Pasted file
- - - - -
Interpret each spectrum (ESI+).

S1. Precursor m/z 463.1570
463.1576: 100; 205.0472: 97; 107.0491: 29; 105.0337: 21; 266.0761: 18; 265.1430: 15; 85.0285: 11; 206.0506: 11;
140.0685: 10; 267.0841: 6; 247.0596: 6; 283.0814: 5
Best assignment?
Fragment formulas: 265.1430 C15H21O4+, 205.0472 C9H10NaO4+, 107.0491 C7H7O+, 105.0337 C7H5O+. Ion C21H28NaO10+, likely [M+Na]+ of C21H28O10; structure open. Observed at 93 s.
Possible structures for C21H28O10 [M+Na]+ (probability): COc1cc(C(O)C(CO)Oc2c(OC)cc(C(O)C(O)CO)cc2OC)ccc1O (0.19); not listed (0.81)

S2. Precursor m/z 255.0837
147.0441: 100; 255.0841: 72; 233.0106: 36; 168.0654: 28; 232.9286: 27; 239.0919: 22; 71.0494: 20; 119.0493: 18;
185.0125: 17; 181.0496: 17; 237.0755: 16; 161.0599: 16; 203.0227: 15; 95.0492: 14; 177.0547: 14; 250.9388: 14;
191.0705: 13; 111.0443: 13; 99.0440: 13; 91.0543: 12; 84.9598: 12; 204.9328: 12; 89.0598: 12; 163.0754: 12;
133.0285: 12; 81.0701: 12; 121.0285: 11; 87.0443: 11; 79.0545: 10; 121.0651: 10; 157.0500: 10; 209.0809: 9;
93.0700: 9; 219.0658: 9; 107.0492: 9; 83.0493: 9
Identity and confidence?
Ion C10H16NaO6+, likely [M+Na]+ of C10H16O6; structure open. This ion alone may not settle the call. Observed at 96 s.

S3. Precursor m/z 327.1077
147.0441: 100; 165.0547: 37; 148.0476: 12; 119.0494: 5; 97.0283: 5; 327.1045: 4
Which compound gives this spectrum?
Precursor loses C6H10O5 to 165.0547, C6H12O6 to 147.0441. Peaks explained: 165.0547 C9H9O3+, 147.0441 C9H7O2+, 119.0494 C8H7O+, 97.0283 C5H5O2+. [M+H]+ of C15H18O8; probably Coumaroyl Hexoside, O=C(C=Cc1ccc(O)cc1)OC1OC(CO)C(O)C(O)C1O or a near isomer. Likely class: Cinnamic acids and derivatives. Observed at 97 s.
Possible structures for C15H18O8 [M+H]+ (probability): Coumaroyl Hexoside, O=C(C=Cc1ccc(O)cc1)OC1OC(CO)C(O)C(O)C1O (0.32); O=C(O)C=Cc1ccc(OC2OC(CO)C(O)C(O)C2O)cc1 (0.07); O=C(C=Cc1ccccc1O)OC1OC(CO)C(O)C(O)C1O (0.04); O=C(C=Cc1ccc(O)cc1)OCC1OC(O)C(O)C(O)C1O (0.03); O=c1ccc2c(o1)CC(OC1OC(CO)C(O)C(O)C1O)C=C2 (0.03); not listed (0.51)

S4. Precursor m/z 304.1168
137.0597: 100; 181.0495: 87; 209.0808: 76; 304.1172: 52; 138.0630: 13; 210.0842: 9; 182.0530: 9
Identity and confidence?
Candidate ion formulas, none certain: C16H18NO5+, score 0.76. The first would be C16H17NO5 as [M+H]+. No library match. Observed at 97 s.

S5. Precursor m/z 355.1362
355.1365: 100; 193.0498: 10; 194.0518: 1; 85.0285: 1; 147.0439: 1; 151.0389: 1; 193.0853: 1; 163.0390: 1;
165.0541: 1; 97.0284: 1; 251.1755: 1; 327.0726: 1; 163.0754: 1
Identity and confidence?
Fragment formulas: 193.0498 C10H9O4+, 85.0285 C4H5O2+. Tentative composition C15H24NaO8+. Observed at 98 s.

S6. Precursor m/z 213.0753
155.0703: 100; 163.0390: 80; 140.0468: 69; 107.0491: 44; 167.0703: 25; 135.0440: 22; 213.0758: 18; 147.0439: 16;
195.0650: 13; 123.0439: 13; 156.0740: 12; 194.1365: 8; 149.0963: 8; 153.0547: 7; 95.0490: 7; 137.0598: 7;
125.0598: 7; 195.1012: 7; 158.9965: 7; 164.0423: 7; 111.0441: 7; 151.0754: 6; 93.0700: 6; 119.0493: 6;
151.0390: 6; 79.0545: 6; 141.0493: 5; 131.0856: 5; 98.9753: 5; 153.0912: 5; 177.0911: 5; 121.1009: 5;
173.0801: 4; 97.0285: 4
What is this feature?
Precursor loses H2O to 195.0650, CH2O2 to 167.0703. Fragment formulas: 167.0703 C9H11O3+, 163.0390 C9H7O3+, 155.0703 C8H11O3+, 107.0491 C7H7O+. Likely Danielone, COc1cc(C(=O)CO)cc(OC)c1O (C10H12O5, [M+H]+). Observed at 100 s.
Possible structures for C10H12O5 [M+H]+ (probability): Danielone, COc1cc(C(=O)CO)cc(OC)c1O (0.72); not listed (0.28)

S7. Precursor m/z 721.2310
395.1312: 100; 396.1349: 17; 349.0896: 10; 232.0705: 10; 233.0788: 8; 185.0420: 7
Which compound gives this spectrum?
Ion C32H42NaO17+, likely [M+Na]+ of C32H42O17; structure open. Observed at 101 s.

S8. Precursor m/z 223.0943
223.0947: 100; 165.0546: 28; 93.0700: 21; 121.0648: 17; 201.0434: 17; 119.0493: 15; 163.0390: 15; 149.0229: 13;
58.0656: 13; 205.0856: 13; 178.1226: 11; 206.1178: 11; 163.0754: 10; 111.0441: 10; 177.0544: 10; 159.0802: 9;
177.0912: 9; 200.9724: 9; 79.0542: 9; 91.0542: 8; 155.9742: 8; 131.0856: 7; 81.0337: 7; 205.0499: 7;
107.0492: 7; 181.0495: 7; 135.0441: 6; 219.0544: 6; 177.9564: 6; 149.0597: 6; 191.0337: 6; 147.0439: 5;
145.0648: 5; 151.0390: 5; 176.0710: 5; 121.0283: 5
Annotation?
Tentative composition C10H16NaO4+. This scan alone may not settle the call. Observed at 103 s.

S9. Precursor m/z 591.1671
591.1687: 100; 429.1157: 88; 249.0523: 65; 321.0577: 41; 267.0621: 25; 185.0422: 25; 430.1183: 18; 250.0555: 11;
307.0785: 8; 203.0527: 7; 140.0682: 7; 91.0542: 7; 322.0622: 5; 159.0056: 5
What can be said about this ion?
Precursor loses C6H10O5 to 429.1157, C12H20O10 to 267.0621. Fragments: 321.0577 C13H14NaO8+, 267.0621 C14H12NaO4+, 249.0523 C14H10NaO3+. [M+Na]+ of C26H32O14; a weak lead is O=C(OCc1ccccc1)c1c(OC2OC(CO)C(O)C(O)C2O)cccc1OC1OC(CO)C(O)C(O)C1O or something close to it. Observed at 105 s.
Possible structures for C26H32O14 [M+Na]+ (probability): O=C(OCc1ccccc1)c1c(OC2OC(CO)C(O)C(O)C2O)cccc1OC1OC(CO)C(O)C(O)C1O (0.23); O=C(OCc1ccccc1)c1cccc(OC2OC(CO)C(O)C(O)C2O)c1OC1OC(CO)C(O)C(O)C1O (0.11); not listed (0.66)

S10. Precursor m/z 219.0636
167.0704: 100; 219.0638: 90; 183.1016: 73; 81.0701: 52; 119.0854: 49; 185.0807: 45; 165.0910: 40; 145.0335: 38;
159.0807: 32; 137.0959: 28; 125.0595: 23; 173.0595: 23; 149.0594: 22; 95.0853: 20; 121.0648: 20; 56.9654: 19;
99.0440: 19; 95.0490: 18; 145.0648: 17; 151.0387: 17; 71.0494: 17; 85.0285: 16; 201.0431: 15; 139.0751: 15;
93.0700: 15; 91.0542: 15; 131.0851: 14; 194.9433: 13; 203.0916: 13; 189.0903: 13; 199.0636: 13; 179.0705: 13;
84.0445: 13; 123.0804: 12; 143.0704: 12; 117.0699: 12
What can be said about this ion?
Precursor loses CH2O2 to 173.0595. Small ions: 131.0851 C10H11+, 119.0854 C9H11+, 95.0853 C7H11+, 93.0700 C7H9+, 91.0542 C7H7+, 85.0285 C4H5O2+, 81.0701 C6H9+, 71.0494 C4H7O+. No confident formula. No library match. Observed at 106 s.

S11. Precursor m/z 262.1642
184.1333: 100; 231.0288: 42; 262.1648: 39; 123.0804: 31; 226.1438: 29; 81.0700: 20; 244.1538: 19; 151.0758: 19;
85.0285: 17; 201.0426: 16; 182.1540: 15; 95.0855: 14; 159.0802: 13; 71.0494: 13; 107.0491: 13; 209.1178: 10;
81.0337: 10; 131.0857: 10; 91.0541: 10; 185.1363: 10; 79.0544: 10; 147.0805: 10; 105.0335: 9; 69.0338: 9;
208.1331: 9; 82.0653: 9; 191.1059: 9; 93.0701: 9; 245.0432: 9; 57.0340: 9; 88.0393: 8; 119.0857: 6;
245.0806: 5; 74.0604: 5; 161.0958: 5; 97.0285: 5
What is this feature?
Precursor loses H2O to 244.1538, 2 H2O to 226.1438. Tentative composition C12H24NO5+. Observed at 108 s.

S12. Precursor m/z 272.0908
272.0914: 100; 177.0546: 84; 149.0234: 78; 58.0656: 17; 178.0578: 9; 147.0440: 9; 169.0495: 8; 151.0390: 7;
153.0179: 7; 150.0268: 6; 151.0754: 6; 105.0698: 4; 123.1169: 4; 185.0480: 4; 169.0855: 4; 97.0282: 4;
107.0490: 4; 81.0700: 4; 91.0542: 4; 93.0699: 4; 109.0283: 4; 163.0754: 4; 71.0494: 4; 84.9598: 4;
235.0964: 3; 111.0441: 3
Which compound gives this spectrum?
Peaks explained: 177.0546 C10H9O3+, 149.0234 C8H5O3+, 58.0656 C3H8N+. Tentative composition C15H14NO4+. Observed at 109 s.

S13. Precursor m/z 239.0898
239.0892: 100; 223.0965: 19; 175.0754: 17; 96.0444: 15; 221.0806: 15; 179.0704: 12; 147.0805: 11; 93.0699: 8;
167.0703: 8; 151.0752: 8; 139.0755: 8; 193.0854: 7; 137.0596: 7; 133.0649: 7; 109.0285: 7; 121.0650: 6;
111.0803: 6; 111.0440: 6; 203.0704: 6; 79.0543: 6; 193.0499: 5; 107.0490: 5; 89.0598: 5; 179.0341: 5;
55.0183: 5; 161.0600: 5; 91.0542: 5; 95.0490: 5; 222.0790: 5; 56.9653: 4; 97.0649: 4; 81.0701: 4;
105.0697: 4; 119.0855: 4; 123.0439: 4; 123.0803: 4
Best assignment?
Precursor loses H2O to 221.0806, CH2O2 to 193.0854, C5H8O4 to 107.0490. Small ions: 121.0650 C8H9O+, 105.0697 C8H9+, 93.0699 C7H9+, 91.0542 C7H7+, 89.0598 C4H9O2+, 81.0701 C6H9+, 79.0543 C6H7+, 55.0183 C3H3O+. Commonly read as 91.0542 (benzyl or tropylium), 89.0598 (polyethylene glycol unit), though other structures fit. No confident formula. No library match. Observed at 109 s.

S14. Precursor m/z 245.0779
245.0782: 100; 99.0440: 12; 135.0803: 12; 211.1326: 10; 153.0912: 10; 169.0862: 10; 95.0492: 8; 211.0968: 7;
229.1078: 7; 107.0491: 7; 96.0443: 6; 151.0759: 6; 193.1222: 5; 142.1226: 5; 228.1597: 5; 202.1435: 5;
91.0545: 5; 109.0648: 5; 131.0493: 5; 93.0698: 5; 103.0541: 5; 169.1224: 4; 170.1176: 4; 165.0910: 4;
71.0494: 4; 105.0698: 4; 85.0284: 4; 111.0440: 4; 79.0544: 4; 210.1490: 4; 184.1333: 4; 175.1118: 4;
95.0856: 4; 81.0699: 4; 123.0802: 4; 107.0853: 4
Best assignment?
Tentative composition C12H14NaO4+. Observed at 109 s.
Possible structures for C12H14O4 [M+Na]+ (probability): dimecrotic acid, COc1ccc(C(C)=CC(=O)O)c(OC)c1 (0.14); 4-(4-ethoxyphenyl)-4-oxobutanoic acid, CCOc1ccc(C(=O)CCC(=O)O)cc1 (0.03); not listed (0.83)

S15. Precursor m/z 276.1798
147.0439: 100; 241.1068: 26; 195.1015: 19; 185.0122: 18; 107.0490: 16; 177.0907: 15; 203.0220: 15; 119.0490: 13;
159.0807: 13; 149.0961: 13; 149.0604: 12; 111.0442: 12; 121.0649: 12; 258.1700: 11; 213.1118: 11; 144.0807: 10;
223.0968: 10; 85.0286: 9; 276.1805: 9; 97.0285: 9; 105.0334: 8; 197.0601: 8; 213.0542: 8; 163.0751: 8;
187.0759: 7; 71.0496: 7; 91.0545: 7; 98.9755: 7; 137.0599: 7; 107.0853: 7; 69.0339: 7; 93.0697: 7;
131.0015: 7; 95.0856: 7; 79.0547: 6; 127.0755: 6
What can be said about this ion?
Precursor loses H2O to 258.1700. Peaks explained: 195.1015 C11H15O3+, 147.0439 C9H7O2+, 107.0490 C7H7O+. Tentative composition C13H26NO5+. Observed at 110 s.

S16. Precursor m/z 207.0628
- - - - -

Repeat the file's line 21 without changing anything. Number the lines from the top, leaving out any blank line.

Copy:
S4. Precursor m/z 304.1168